4. Do you learn Chinese (I presume you are Chinese since you mentioned that 95% of your school is Chinese) outside of school since this is not in the school currriculum?

    5. At home, do you speak to your parents, siblings (brothers and sisters), cousins and other relatives in English, Mandarin or other dialects?

    I think PMR, which you said you will be taking in Form 3, is not equivalent to the English "O" Level. From what I know, you should take this in Form 5 or what we term in S'pore as Sec 4, when you are about 16 years old. You need two more years to take the "A" Level. Upon passing, this will give you a chance to enter university in S'pore or other English speaking countries like UK, Australia and New Zealand. The USA has its own university entrance exam like the SATs which someone has mentioned in this post.

    Is it stressful for most students in S'pore and are most parents "kiasu" (in Hokkien, one of the many Chinese dialects, this means something like "not wanting to lose out" in whatever one wants to do - wants to win always)?

    It really depends on the students and parents themselves. This is a very personal matter. Whilst it is true that most parents would want their children to do well in school, they also realise that they can't force their children to study day and night. The parents know that there are limitations to what their children can do and that they can breakdown if pushed to their limits.

    It is true that many parents think that by paying tutors to coach their children for additional lessons, their children should be able to do better. This is all out of good intentions, but some children can't handle all these and instead of progressing, they can do worse. In this sense, you are right that the students will feel very stressful with so much to do - school work and additional exercises from their tutors, thus leaving them very little time to enjoy their childhood through play with their peers (such as badminton) or be active in other things like joining an uniform group such as the Red Cross or the School Big Band or doing athletics in school.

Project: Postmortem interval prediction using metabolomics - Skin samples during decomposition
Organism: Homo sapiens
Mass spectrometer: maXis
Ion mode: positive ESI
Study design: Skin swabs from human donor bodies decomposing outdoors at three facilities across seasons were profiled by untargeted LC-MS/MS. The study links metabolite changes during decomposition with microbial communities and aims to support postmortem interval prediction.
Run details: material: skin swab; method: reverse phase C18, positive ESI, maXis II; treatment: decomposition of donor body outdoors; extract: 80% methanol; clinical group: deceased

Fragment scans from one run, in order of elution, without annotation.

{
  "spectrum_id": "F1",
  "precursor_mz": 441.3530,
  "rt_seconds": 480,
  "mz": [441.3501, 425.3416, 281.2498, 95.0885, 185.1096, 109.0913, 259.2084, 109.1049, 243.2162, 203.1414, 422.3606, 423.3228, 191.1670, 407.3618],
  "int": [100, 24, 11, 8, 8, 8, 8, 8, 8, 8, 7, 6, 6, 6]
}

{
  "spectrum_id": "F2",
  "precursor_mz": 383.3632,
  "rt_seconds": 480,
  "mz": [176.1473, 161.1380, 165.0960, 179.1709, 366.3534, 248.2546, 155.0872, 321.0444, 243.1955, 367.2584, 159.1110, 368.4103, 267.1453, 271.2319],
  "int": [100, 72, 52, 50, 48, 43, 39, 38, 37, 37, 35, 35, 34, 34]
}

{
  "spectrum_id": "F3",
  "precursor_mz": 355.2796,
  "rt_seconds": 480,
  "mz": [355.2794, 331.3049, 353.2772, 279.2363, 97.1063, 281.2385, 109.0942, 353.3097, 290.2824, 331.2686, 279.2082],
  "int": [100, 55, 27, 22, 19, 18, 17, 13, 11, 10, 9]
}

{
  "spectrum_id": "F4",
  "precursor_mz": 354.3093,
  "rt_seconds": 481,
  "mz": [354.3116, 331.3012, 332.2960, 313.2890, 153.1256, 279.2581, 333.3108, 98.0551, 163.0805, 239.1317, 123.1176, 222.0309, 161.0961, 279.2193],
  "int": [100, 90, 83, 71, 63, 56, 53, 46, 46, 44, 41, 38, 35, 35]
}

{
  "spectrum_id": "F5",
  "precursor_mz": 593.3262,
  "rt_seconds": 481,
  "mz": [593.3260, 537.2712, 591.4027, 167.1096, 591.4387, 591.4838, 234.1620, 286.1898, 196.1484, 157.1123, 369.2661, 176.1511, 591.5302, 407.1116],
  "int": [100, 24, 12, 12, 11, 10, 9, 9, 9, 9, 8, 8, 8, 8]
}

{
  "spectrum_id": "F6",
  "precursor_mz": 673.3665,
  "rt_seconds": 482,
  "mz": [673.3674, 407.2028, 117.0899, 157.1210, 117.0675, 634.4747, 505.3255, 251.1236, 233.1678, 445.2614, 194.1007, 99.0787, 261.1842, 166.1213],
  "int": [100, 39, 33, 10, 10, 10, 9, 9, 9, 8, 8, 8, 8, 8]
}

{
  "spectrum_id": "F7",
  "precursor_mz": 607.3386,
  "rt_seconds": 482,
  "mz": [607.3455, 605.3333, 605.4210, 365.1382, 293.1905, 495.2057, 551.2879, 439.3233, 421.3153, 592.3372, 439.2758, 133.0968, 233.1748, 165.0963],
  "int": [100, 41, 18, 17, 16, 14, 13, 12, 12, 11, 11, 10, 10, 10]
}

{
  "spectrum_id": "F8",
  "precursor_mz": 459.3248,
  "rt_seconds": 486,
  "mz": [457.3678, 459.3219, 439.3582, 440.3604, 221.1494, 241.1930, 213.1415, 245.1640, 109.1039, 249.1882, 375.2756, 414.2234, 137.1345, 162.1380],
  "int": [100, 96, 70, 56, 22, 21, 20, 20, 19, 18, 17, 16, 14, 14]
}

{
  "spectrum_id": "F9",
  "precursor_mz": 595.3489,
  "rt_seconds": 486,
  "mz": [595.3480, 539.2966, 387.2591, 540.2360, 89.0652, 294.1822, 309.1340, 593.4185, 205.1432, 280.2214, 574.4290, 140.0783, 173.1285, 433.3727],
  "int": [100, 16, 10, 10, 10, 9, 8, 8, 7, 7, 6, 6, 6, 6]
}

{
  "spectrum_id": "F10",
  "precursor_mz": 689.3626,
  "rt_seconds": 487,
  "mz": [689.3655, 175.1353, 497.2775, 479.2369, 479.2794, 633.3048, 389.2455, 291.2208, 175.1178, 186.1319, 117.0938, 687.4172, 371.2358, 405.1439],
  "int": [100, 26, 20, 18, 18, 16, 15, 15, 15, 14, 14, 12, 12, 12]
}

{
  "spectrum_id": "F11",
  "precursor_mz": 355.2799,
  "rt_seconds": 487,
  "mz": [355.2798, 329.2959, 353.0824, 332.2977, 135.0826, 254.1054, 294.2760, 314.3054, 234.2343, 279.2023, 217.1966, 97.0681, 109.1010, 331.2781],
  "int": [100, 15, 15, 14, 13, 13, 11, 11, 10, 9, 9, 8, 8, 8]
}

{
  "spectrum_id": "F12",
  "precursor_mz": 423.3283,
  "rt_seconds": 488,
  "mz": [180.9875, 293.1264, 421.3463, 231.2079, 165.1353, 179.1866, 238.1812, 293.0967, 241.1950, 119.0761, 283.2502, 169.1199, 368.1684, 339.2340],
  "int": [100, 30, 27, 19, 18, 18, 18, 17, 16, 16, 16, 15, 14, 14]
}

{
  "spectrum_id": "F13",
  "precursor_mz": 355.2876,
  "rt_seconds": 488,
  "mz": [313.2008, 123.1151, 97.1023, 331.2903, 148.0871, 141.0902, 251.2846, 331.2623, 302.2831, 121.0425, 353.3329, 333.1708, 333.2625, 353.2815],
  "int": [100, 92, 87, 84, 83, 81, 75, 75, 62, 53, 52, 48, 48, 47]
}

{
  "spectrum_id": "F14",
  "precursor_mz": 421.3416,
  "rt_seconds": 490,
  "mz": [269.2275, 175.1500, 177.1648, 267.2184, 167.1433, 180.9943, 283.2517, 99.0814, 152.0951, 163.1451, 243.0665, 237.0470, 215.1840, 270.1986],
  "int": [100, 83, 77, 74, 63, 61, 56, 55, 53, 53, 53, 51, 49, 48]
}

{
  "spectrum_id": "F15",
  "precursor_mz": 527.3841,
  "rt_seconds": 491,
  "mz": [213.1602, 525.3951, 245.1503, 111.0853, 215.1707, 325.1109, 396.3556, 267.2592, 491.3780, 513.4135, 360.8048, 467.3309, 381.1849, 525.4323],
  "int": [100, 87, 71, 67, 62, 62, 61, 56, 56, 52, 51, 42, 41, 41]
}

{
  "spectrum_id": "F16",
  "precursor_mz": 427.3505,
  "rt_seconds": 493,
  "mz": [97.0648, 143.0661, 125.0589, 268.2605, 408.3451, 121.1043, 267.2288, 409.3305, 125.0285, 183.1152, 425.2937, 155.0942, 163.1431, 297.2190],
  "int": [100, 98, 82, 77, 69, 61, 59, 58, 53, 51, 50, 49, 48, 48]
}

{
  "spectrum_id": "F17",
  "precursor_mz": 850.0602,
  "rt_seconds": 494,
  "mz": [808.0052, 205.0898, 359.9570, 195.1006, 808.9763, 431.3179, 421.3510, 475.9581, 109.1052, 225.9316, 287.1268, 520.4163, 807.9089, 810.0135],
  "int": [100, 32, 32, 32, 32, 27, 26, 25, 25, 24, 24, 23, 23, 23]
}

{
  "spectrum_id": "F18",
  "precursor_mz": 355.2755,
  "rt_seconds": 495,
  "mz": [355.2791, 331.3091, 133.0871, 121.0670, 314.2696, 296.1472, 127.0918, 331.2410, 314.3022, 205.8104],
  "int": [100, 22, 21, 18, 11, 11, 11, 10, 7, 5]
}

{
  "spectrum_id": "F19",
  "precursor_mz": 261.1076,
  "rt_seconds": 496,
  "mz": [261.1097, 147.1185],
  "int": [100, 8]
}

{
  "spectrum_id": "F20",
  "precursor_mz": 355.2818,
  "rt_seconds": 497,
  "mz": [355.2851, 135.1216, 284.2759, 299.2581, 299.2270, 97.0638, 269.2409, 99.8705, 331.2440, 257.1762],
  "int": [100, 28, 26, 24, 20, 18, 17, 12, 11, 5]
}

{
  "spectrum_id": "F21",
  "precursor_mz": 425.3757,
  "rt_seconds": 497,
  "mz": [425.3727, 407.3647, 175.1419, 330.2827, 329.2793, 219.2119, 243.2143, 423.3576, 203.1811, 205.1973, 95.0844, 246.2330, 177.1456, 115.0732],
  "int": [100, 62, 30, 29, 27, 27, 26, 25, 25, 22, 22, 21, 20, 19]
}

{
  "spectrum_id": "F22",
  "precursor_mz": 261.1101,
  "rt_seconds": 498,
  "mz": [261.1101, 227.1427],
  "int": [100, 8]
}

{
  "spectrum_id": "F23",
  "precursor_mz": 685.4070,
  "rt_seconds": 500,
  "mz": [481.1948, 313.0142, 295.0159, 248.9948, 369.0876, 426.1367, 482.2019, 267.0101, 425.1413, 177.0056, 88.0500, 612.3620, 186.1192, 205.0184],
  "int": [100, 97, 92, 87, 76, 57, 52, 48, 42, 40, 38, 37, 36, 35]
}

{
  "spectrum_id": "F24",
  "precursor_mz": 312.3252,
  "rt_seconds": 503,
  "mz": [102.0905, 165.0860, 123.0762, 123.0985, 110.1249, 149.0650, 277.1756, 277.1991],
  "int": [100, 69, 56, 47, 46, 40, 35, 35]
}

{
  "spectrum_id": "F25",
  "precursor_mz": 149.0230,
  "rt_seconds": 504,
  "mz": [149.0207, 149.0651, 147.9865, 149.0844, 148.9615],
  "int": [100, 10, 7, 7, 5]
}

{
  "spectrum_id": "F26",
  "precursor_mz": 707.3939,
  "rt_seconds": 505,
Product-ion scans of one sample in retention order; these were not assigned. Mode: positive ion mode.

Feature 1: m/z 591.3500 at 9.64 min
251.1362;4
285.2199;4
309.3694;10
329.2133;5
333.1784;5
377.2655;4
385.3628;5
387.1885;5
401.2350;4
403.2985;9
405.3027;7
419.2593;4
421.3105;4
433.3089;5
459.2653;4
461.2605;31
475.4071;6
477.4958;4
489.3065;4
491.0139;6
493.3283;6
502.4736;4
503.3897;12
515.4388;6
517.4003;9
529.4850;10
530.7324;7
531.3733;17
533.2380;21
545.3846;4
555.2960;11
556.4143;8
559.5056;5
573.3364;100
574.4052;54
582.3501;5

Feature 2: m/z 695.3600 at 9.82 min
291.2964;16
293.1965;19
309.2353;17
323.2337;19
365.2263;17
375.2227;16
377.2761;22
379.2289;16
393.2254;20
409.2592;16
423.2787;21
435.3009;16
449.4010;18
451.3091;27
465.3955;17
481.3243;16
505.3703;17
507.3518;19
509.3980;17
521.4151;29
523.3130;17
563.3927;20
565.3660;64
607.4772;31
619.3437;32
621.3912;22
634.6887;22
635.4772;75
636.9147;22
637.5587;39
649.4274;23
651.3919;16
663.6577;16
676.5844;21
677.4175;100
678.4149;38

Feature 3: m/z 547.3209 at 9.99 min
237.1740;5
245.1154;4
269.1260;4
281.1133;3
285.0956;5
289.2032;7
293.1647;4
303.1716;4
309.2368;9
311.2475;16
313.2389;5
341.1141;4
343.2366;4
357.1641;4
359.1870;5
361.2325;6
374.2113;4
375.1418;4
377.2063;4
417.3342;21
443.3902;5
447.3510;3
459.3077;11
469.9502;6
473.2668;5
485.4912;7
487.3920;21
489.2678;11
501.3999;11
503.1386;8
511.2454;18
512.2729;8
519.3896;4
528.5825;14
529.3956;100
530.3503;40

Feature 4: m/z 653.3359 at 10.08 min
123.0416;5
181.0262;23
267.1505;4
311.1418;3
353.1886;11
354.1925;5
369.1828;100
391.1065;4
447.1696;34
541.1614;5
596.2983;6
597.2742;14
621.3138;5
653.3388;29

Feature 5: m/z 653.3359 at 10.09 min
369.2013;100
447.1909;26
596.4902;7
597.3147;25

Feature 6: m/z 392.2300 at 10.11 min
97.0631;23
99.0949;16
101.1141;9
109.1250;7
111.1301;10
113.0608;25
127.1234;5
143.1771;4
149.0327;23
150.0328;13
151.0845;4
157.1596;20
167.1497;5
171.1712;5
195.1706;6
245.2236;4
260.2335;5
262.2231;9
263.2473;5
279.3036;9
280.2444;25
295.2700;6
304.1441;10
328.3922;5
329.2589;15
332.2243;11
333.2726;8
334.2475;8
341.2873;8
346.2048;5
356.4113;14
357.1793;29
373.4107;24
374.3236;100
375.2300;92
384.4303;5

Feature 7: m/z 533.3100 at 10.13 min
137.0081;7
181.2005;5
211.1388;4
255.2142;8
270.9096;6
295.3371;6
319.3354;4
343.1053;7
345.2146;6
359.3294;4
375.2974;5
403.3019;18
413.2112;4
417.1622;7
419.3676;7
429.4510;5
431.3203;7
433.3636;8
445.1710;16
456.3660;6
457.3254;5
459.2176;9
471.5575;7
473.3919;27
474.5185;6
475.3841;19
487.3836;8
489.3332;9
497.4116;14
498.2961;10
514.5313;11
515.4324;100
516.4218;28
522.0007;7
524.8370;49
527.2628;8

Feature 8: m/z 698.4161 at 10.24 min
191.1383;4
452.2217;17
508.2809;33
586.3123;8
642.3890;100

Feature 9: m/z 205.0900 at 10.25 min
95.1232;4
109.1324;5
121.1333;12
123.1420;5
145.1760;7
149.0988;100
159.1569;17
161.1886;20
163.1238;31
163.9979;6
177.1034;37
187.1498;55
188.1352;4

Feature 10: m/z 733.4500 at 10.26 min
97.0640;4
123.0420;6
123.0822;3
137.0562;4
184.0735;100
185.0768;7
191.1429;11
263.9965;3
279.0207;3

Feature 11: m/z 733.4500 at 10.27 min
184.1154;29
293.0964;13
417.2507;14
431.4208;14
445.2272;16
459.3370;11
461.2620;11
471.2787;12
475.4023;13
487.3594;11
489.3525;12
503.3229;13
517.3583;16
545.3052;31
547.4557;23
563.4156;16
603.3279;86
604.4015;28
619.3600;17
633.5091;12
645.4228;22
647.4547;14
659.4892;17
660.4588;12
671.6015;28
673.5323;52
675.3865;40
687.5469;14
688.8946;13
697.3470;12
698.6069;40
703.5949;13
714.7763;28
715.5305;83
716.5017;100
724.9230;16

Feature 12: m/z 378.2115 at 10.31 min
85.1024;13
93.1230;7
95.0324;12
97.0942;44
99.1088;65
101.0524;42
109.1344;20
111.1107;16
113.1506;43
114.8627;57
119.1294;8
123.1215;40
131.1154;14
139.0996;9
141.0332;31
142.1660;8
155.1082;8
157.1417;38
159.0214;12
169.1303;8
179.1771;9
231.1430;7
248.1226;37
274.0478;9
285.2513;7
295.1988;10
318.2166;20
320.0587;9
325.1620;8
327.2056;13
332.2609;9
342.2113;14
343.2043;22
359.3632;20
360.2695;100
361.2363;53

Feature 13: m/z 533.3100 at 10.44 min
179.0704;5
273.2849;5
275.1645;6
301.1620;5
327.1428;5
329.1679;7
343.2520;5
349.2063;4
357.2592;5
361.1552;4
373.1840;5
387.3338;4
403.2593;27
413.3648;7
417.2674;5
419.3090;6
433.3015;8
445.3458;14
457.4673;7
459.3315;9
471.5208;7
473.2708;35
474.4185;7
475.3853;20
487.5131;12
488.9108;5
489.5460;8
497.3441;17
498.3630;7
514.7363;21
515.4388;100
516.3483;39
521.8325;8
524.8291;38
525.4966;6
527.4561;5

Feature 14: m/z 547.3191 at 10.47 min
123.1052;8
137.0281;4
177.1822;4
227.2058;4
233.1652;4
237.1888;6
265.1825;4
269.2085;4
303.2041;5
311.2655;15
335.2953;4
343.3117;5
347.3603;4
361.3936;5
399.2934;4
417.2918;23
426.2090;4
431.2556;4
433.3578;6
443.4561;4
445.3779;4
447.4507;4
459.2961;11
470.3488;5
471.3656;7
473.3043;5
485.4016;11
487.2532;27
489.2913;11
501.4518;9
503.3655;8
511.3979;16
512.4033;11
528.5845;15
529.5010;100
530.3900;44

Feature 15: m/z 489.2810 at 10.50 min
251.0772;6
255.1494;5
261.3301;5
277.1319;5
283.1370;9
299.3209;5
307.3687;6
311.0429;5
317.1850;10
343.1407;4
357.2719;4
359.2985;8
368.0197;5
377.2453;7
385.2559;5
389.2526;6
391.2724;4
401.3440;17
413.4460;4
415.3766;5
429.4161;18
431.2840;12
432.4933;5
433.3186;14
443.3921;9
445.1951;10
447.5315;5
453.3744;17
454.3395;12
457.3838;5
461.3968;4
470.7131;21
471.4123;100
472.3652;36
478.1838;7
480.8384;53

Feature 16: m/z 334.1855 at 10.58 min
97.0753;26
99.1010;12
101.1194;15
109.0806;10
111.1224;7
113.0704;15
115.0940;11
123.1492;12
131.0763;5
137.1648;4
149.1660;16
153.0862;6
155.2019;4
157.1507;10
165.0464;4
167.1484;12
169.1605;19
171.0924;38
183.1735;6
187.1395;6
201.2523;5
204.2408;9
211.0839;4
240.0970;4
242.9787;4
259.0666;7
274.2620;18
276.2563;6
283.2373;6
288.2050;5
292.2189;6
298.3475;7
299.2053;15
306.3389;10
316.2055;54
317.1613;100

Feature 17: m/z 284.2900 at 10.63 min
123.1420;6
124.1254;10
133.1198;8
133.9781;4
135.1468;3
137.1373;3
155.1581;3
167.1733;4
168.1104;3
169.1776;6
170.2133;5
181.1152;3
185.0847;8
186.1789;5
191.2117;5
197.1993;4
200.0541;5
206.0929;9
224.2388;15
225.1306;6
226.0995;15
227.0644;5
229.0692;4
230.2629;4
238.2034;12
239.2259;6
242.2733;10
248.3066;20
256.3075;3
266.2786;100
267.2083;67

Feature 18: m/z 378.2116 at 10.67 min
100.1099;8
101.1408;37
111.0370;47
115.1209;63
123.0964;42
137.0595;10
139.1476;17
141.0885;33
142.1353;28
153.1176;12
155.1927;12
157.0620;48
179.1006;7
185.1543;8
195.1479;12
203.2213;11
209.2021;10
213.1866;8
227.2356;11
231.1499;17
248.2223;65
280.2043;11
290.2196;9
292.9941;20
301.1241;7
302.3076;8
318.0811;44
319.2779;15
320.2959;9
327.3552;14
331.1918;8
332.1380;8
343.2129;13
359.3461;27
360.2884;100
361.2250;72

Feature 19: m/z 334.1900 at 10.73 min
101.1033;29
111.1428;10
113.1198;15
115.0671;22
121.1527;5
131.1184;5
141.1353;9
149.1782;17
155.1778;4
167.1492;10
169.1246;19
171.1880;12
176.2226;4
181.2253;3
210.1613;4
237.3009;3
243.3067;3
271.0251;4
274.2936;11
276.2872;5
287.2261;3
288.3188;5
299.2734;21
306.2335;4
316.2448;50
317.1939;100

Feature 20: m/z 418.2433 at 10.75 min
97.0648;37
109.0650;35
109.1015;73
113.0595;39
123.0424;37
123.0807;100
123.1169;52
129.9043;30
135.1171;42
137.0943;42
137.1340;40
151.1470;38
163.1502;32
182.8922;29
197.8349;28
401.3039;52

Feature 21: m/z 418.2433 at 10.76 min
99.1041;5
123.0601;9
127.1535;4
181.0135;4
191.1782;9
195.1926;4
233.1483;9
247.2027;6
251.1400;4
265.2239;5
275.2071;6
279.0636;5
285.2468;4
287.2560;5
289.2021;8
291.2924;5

You see, as a parent, you are concerned that your child may fall behind if he is academically weak. Therefore, you try to help by giving him tuition. Many can do better as a result but some just can't cope and it then becomes detrimental.

    As mentioned before in another post, if only a student pays attention in class and not be distracted, he should not need additional lessons on the same topic. He should clarify with his teacher on all doubtful points before the next lesson. Better still if he can prepare in advance of his lessons. There are many instances of very successful students who don't need extra tuition at all. These students enjoy the varied activities that their school has to offer and they are richer for it. In this forum, we have read of some very active students who have done remarkably well without resorting to tuition.

    So, if a student is able to demonstrate to his parents that he can handle things all by himself, then the parents need not act "kiasu". Then life for a student in S'pore will no longer be stressful but a joy to be able to go to school everyday learning new things and interacting with fellow students. Actually, some students need a certain amount of stress to make them do better. We are all different.
     
  19. Joanne

    Joanne Regular Member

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    1. National type. Yes, it's the common type in M'sia.

    2. No, when I say I'm in Malay school means it isn't different, the Chinese and Tamil are the different ones. They learn their subjects in Chinese and Tamil. Most of the Malay schools are runned by Malay principals. And as Malay is the national language, it'll usually be runned in Malay. But in the school I'm in now is usually runned in English because most of the teachers are English-speaking...this school I'm in now is great! :cool: Those from primary Chinese schools usually interact in Chinese, but actually everyone speaks english. No Malays in my class. Only 4 classes in the entire form has Malays. And very few in each class too.

    3. Hehehe... I've been speaking English ALL my life. I don't go for English tuition... or any tuition for that matter.

    4. I don't really learn Chinese... I know how to speak(and write a little), but I don't use it much.

    5. I speak English to everyone... except my Malay teachers. :D And if someone really can't understand English, I'll use Chinese or Malay.

    One thing for sure, I enjoy going to school...joining the activities etc. But mid-term exams are coming up... sigh. Haven't been around lately. But many things to look forward to after exams! :D The Red Crescent society are having some charity stuff, gonna be a badminton competition, inter-class soon, etc.
     
    #39 Joanne, Apr 29, 2003
    Last edited: Apr 29, 2003
  20. wilfredlgf

    wilfredlgf Regular Member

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    This thread resurfaces after 8 years.

    Joanne's in uni now, by the way. :)